There might be no truer fit to the phrase “a lawsuit waiting to happen” than a now-defunct amusement park in New Jersey called Action Park. During its heyday in the 1980s and 90s, there were countless injuries and even a few deaths on the various rides and attractions.
From the litigation spurred by the park’s actions and inactions – more than 100 lawsuits! – adjunct professor Bill Childs has developed a course that focuses largely on tort law but also wades into administrative and insurance laws, along with federal and state statutes.
For Childs, an assistant general counsel for litigation at 3M, the course merges the experience he brings from his day job with an area of interest he’s long had: liability and other legal issues at amusement parks.
“Amusement parks and recreation more generally are a fascinating lens through which we can examine the law, and the specific instance of Action Park—where patrons had more control over their experience (and thus their risk) than any other park—is a particularly good example,” he noted. “Action Park itself is only part of the course – we spend time talking about the legal context for recreation and amusement activities more generally, and we get into incidents in the news today, as well.”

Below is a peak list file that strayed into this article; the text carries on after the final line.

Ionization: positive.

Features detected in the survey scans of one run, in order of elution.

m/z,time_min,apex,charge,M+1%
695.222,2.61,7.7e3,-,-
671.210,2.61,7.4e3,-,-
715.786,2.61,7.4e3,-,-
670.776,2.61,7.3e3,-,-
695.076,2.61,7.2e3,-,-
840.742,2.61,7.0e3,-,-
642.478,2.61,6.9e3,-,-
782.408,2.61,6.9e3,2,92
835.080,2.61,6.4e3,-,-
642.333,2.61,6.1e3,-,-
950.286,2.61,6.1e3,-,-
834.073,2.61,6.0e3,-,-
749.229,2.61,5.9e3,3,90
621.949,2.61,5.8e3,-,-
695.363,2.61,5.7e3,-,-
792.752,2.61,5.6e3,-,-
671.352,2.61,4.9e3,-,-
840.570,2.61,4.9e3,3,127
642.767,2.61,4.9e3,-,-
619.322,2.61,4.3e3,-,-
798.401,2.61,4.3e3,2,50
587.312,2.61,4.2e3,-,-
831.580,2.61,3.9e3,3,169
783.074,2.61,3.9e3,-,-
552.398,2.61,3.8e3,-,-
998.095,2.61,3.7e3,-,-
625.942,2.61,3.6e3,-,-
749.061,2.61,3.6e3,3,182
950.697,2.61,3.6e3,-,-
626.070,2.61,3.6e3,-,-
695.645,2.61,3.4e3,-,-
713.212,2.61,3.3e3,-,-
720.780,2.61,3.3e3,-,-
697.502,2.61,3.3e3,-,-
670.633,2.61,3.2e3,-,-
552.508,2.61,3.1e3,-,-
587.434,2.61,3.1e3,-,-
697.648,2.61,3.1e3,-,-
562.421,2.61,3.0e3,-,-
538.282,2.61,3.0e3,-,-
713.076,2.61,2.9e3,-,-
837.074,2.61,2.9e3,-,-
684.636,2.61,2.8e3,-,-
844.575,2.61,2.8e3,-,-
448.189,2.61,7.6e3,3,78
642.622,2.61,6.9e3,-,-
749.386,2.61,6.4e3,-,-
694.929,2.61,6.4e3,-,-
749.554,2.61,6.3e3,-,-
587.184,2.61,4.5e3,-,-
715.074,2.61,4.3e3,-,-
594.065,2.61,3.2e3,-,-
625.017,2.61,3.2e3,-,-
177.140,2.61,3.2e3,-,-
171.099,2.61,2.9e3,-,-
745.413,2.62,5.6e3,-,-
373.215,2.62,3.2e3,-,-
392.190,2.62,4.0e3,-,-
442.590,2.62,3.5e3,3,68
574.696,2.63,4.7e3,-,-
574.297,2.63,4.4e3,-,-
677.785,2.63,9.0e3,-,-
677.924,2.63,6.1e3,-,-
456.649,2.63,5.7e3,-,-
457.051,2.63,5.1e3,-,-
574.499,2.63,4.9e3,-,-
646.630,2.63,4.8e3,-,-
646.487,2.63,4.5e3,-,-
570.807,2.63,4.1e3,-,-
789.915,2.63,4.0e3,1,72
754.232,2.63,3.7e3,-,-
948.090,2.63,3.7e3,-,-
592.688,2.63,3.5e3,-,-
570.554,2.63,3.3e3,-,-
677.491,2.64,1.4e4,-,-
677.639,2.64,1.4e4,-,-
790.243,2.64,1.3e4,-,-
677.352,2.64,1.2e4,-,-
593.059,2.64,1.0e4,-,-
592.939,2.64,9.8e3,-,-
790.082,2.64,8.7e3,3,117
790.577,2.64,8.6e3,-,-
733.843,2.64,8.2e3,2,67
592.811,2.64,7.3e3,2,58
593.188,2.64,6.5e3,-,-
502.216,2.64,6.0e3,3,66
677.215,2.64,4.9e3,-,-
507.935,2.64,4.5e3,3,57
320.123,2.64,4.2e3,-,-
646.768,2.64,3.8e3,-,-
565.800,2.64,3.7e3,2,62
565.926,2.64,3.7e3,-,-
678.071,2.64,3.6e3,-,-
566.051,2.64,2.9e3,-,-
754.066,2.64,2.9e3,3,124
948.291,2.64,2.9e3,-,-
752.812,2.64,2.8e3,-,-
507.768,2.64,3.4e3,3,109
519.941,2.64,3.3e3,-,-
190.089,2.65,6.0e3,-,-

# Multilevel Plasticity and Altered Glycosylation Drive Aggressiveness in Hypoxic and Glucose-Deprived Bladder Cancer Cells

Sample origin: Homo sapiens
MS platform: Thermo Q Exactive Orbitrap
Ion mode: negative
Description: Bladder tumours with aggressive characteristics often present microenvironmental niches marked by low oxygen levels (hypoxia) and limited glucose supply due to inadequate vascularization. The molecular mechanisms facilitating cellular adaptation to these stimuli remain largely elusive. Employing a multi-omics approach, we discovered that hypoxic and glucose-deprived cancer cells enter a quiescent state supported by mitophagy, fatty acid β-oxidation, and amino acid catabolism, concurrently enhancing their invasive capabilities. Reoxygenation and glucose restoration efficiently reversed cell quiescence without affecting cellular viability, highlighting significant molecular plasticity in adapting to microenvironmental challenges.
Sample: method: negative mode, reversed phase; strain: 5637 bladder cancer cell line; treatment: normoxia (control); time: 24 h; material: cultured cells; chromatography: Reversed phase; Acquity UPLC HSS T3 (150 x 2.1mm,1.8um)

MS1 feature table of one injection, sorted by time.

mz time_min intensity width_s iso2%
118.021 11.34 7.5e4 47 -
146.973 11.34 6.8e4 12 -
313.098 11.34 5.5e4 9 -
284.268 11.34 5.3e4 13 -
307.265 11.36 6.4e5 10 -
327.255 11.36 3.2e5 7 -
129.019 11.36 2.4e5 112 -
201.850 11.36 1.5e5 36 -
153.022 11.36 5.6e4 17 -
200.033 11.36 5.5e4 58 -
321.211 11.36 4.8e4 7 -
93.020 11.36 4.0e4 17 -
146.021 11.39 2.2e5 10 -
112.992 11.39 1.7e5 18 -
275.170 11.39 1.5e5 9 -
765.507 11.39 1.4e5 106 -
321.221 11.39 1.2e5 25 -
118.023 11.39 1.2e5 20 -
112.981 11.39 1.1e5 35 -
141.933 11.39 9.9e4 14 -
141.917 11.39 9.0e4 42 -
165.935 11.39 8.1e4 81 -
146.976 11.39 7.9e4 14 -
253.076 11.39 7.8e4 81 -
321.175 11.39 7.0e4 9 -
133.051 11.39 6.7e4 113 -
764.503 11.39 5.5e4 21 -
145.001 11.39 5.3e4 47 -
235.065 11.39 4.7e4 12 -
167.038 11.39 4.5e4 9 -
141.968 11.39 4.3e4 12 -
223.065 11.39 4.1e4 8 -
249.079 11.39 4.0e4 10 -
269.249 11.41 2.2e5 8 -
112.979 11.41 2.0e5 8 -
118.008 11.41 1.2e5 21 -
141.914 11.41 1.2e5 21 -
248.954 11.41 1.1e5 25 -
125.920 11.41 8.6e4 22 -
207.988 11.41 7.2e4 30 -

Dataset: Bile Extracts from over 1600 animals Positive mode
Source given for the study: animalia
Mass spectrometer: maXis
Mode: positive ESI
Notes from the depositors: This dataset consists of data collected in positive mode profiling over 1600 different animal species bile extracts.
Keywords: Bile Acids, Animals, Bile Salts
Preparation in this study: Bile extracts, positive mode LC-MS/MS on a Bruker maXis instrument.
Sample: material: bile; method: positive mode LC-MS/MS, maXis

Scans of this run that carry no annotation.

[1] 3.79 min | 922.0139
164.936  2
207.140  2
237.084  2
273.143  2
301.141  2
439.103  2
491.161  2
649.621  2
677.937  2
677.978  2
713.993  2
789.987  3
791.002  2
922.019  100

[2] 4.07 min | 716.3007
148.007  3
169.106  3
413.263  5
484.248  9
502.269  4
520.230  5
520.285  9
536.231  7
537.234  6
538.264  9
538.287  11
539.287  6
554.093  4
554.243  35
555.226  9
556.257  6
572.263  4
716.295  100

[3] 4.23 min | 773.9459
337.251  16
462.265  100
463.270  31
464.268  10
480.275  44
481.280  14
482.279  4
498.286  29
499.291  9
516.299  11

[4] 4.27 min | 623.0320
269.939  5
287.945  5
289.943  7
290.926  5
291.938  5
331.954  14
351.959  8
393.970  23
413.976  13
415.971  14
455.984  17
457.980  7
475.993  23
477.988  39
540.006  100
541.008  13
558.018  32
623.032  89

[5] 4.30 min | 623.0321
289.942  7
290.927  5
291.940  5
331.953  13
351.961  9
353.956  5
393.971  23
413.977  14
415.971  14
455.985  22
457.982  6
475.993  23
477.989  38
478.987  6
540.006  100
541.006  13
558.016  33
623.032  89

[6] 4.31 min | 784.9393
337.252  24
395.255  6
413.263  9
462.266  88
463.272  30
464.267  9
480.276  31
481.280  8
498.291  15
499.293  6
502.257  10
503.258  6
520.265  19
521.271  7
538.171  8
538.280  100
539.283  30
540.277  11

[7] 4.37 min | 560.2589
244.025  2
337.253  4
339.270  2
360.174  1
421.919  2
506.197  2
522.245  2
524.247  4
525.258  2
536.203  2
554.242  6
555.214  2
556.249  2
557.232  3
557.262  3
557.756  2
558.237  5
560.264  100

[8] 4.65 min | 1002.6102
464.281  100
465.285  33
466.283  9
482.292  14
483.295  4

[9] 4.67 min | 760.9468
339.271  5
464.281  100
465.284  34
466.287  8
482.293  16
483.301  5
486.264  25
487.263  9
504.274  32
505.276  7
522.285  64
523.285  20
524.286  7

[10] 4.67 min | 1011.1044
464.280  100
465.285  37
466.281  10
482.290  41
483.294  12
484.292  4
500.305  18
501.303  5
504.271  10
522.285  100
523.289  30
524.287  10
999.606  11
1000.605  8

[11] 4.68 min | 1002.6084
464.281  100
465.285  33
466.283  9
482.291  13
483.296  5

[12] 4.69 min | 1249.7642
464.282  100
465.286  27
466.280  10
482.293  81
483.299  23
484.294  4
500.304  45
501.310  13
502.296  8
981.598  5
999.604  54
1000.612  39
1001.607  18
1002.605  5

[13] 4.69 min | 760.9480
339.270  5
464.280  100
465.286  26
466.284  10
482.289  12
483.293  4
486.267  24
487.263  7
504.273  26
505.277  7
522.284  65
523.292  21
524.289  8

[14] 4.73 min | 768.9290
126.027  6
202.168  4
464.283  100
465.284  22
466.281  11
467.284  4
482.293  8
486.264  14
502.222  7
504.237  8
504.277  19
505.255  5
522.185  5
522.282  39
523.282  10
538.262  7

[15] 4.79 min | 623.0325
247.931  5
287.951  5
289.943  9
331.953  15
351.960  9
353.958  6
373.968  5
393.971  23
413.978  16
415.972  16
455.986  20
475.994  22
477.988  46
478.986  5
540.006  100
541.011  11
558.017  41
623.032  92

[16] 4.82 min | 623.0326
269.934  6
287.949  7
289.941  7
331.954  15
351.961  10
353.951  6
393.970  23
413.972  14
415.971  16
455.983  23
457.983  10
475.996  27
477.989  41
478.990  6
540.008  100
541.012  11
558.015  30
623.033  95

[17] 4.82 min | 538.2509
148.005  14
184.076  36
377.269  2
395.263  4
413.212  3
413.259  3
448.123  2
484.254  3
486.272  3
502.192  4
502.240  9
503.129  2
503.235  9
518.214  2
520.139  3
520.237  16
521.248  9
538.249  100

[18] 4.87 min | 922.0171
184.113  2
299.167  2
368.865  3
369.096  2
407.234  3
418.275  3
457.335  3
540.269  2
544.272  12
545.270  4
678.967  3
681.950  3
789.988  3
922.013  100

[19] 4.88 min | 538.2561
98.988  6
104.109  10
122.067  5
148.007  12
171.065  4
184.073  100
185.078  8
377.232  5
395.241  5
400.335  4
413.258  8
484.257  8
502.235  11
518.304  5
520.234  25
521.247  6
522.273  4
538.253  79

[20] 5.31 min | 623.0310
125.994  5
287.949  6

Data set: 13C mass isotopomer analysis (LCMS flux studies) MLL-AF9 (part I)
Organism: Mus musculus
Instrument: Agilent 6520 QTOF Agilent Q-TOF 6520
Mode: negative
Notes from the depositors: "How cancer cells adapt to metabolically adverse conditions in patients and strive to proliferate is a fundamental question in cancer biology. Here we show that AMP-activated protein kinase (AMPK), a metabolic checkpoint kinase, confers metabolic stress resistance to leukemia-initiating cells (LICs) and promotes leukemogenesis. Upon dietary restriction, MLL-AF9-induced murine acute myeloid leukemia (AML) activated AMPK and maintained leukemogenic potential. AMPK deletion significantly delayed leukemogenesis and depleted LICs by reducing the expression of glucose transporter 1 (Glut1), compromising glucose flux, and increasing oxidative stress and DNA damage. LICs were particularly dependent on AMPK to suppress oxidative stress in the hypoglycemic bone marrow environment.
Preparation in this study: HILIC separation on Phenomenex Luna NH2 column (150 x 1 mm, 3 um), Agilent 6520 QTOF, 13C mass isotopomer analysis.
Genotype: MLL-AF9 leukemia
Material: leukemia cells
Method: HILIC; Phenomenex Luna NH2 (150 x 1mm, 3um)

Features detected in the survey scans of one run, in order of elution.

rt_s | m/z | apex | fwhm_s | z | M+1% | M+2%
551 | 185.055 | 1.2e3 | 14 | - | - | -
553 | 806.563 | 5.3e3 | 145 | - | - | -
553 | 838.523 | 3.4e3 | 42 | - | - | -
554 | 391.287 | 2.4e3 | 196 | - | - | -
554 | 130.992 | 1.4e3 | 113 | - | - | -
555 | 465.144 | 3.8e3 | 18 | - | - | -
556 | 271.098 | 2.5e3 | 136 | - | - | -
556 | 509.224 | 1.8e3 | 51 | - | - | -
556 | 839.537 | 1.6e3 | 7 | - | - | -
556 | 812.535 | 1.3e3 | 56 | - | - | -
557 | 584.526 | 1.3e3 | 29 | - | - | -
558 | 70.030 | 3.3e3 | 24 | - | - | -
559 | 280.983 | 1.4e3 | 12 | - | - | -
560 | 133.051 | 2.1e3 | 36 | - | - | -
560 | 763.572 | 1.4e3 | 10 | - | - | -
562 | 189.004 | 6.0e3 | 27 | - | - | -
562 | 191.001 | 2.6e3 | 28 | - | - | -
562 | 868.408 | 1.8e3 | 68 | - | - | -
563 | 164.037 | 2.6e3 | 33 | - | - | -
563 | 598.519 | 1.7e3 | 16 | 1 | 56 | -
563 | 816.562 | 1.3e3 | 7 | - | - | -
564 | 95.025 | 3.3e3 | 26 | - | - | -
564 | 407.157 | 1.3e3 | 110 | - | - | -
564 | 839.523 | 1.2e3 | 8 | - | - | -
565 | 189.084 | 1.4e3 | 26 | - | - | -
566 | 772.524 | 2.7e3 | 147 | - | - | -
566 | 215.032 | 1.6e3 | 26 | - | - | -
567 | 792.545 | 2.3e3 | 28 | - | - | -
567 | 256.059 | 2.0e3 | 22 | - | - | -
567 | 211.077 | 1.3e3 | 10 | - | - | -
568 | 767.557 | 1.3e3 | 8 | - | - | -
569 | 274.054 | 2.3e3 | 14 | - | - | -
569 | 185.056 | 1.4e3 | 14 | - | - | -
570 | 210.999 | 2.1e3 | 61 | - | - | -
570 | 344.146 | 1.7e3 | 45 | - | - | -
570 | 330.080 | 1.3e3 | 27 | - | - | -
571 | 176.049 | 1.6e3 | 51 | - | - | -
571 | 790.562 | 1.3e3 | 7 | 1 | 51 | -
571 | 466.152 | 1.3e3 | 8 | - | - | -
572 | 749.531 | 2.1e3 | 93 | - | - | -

Often known by its nicknames – Traction Park or Class Action Park – the corporation that operated the park carried little to no insurance, instead claiming to be insured by what turned out to be a fictitious company. There were few limits on rides and attractions that would increase safety. Instead, patrons were put at the center of the action – and of the risk.
While this course, titled Recreation and Risk: Lessons from Action Park, has attracted more than two dozen students, the place isn’t only a topic for a law school course. It been the subject of a book – “Action Park: Fast Times, Wild Rides, and the Untold Story of America’s Most Dangerous Amusement Park” by Andy Mulvihill (son of the park’s owner) with Jake Rossen – and a documentary on HBO Max called “Class Action Park.” Mulvihill and Seth Porges, who directed the film, are expected guests this semester, as are attorneys who work within the amusement park industry.
“I very much enjoyed joining a previous class Bill taught and look forward to this one at Mitchell Hamline,” said Mulvihill. “I’ll have to jog my mind and find more untold stories to keep things fresh.”
“I came up with this class to explore the law through that framing device, but also to give students a look at how many different doctrinal areas can affect any given industry,” said Childs.
“Plus, it makes for really fun and engaging discussions and we have a group of students with fascinating backgrounds, including a former theme park cast member and a current ski resort employee.”
Childs previously was on the faculty at Western New England University School of Law; this is his first time as an adjunct at Mitchell Hamline.
One final guest speaker scheduled to appear on the last day of class is Colette Routel, a longtime Mitchell Hamline professor who recently became a Hennepin County judge. Judge Routel worked at Action Park in her youth.
(Trailer for Class Action Park on HBO Max)